Journal article

Cysouw MCF, Kramer GM, Frings V, De Langen AJ, Wondergem MJ, Kenny LM, Aboagye EO, Kobe C, Wolff J, Hoekstra OS, Boellaard Ret al., 2017, Baseline and longitudinal variability of normal tissue uptake values of [F-18]-fluorothymidine-PET images, Nuclear Medicine and Biology, Vol: 51, Pages: 18-24, ISSN: 0969-8051

Purpose[18F]-fluorothymidine ([18F]-FLT) is a PET-tracer enabling in-vivo visualization and quantification of tumor cell proliferation. For qualitative and quantitative analysis, adequate knowledge of normal tissue uptake is indispensable. This study aimed to quantitatively investigate baseline tracer uptake of blood pool, lung, liver and bone marrow and their precision, and to assess the longitudinal effect of systemic treatment on biodistribution.Methods18F–FLT-PET(/CT) scans (dynamic or static) of 90 treatment-naïve oncological patients were retrospectively evaluated. Twenty-three patients received double baseline scans, and another 39 patients were also scanned early and late during systemic treatment with a tyrosine kinase inhibitor. Reproducible volume of interest were placed in blood pool, lung, liver, and bone marrow. For semi-quantitative analysis, SUVmean, SUVmax, and SUVpeak with several normalizations were derived.ResultsSUVs of basal lung, liver, and bone marrow were not significantly different between averaged dynamic and static images, in contrast with blood pool and apical lung. Highest repeatability was seen for liver and bone marrow, with repeatability coefficients of 18.6% and 20.4% when using SUVpeak. Systemic treatment with TKIs both increased and decreased normal tissue tracer uptake at early and late time points during treatment.ConclusionSimultaneous evaluation of liver and bone marrow uptake in longitudinal response studies may be used to assess image quality, where changes in uptake outside repeatability limits should trigger investigators to perform additional quality control on individual PET images.Advances in knowledgeFor [18F]-FLT PET images, liver and bone marrow have low intra-patient variability when quantified with SUVpeak, but may be affected by systemic treatment.Implications for patient careIn [18F]-FLT-PET response monitoring trials, liver and bone marrow uptake may be used for quality control of [18F]-FLT PET images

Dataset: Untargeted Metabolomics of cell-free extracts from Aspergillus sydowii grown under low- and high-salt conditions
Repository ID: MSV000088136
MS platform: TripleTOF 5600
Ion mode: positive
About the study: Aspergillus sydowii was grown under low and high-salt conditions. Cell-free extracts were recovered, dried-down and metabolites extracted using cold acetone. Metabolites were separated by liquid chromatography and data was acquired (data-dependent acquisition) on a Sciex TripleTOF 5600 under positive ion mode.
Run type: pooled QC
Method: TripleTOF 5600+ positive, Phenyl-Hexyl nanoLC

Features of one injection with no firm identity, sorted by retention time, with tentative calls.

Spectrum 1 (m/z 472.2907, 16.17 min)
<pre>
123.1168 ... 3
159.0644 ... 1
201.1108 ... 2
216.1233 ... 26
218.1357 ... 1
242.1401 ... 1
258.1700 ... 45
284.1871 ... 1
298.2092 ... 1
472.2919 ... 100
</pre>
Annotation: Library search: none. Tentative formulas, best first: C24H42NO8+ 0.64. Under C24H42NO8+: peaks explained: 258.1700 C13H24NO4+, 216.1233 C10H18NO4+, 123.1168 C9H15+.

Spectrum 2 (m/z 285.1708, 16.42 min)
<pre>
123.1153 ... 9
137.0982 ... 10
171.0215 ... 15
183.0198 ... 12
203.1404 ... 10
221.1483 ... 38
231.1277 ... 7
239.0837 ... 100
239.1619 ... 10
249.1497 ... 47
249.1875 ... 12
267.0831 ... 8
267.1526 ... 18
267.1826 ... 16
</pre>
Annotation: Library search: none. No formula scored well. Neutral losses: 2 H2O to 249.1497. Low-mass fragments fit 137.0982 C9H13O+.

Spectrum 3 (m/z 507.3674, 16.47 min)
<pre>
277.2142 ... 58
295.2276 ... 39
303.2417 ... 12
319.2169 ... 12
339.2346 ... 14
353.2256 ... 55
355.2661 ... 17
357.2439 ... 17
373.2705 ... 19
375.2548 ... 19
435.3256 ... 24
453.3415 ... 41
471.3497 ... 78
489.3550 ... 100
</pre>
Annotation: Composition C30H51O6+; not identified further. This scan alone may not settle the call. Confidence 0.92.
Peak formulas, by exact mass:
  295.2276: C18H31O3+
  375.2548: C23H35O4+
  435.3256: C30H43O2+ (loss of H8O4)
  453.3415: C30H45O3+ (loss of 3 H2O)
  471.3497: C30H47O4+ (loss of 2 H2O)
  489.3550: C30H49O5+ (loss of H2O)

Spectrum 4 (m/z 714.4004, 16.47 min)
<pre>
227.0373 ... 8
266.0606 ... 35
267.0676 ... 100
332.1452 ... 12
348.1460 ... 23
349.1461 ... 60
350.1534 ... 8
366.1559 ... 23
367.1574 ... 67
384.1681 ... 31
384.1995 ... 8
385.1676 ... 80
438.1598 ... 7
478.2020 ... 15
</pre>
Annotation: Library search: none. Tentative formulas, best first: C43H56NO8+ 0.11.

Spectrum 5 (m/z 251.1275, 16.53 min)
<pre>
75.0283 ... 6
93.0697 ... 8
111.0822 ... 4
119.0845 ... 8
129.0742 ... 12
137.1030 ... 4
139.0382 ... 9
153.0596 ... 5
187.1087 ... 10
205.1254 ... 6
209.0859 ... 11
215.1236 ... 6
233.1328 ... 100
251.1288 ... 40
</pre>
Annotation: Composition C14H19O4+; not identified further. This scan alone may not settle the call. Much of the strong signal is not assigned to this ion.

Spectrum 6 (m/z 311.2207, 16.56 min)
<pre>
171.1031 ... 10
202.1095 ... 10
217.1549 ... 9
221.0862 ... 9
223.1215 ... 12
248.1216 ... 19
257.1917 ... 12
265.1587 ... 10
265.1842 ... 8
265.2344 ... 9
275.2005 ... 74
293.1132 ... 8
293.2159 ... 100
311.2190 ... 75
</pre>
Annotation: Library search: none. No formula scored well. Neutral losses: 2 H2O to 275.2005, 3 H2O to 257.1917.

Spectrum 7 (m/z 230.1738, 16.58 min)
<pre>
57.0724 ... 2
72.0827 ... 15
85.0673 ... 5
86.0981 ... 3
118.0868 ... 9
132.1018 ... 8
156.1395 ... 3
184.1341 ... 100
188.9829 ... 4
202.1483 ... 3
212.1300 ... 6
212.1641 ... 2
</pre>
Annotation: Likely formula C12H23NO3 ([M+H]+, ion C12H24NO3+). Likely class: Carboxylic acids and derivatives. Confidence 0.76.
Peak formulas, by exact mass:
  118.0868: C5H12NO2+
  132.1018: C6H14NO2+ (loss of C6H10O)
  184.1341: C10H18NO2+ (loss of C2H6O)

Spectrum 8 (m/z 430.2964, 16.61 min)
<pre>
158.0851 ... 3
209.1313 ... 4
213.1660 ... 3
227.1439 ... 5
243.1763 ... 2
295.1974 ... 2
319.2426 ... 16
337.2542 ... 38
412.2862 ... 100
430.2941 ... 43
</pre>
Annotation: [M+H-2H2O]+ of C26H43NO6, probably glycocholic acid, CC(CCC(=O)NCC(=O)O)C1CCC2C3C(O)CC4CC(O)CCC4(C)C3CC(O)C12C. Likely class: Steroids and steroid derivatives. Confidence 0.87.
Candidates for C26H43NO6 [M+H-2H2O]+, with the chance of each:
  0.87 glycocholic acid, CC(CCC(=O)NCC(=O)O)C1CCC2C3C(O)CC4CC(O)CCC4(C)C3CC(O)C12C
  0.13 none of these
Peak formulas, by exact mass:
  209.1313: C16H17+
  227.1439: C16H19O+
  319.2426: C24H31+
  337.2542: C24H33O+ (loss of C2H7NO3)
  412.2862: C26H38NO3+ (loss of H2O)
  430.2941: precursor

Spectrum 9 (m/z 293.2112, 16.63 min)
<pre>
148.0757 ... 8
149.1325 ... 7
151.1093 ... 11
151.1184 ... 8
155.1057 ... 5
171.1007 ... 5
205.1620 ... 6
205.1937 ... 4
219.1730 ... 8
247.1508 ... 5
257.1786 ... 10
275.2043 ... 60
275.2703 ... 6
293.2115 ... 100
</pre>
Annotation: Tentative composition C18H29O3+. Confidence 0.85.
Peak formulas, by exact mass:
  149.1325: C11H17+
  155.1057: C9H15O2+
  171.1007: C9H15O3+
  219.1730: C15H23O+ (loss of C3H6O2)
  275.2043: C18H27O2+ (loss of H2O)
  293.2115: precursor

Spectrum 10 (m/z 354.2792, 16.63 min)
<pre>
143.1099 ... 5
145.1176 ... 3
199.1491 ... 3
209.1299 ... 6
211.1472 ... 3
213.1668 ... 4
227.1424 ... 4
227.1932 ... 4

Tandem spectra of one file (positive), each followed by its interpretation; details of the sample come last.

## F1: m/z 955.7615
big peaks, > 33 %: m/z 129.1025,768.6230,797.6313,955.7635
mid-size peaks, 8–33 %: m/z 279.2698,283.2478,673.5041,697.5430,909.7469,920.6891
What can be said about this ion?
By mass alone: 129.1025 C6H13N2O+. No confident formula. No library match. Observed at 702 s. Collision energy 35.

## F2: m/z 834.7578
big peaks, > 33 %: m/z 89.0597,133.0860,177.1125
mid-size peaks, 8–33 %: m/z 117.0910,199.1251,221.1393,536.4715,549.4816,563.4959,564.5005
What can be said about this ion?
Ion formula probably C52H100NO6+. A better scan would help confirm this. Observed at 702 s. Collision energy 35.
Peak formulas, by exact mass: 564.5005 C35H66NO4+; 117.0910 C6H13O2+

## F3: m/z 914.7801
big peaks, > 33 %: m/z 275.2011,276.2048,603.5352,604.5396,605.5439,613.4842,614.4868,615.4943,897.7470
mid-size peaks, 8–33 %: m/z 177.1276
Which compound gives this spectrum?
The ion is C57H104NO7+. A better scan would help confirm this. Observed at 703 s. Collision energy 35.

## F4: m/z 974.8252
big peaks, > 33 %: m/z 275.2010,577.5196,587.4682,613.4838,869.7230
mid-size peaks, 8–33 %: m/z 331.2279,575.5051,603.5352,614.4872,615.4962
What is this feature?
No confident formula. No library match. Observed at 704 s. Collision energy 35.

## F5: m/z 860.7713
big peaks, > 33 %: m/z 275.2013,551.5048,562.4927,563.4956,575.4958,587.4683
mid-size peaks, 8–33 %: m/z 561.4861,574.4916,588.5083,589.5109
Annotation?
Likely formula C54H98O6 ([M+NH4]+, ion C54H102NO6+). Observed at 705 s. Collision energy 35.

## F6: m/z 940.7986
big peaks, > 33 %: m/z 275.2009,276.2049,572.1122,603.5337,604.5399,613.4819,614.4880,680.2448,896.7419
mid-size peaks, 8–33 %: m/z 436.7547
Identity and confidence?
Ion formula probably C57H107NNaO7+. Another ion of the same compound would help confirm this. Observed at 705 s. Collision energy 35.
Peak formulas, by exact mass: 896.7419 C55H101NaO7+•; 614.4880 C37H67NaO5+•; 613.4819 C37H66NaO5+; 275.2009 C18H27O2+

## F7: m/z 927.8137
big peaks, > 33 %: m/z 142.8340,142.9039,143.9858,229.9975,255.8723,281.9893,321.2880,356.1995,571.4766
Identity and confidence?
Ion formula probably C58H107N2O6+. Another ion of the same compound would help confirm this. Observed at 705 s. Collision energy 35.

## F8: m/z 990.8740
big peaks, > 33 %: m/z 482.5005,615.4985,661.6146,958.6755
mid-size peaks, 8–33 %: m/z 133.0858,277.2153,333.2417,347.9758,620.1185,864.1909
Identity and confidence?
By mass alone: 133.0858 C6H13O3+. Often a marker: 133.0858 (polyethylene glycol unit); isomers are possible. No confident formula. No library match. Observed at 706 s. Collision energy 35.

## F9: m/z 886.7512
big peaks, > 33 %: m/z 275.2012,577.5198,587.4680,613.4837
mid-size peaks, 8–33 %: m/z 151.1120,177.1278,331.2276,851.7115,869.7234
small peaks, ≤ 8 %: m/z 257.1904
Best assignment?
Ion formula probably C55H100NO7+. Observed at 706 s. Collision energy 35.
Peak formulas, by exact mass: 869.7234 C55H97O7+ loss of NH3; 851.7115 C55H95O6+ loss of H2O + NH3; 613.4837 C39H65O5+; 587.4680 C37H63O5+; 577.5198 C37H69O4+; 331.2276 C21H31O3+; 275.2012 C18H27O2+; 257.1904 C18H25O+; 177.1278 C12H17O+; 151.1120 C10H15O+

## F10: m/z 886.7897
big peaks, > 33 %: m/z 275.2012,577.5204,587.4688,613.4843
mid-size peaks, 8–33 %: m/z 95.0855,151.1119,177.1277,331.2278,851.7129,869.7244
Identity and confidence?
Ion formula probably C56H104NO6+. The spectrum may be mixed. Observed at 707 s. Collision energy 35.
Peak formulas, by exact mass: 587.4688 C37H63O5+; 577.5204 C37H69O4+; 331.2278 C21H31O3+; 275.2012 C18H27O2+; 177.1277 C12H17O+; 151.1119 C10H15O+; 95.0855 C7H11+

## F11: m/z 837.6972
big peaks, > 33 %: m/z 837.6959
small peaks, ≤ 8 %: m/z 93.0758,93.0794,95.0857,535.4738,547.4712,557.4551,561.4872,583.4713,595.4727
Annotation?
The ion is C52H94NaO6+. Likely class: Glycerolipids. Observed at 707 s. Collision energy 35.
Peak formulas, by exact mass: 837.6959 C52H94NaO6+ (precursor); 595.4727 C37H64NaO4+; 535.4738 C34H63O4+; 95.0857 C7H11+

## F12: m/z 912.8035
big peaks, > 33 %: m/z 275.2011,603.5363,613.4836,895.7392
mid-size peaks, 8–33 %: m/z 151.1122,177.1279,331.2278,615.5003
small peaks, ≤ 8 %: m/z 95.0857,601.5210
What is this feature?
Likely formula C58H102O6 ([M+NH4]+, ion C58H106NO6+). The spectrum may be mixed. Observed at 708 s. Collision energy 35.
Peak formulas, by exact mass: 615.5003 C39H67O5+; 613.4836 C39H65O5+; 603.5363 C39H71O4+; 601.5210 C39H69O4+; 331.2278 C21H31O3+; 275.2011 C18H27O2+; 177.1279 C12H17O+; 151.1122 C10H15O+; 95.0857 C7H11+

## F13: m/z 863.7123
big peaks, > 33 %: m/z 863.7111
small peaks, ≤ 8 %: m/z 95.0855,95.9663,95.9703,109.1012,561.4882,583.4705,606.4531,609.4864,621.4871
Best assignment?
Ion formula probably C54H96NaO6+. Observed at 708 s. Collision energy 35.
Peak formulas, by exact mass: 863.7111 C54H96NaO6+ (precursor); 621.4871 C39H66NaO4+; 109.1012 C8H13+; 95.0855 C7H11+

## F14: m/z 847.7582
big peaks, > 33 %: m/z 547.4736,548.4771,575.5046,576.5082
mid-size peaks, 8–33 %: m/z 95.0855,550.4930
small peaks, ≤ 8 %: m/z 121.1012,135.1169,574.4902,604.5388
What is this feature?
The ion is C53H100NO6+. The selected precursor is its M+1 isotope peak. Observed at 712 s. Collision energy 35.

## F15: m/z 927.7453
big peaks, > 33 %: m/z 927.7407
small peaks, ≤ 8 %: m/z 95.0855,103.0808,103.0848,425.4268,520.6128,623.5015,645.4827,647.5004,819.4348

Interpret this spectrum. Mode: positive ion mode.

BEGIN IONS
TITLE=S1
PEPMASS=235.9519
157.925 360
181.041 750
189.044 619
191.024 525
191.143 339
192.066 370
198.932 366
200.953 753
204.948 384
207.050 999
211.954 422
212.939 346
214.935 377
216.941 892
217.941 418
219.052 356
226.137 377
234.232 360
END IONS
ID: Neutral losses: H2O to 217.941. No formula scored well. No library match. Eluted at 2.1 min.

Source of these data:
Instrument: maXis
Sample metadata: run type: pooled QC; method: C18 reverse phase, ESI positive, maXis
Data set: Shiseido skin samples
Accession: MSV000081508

Journal article

Valindria V, Lavdas I, Bai W, Kamnitsas K, Aboagye E, Rockall A, Rueckert D, Glocker Bet al., 2017, Reverse classification accuracy: predicting segmentation performance in the absence of ground truth, IEEE Transactions on Medical Imaging, Vol: 36, Pages: 1597-1606, ISSN: 1558-254X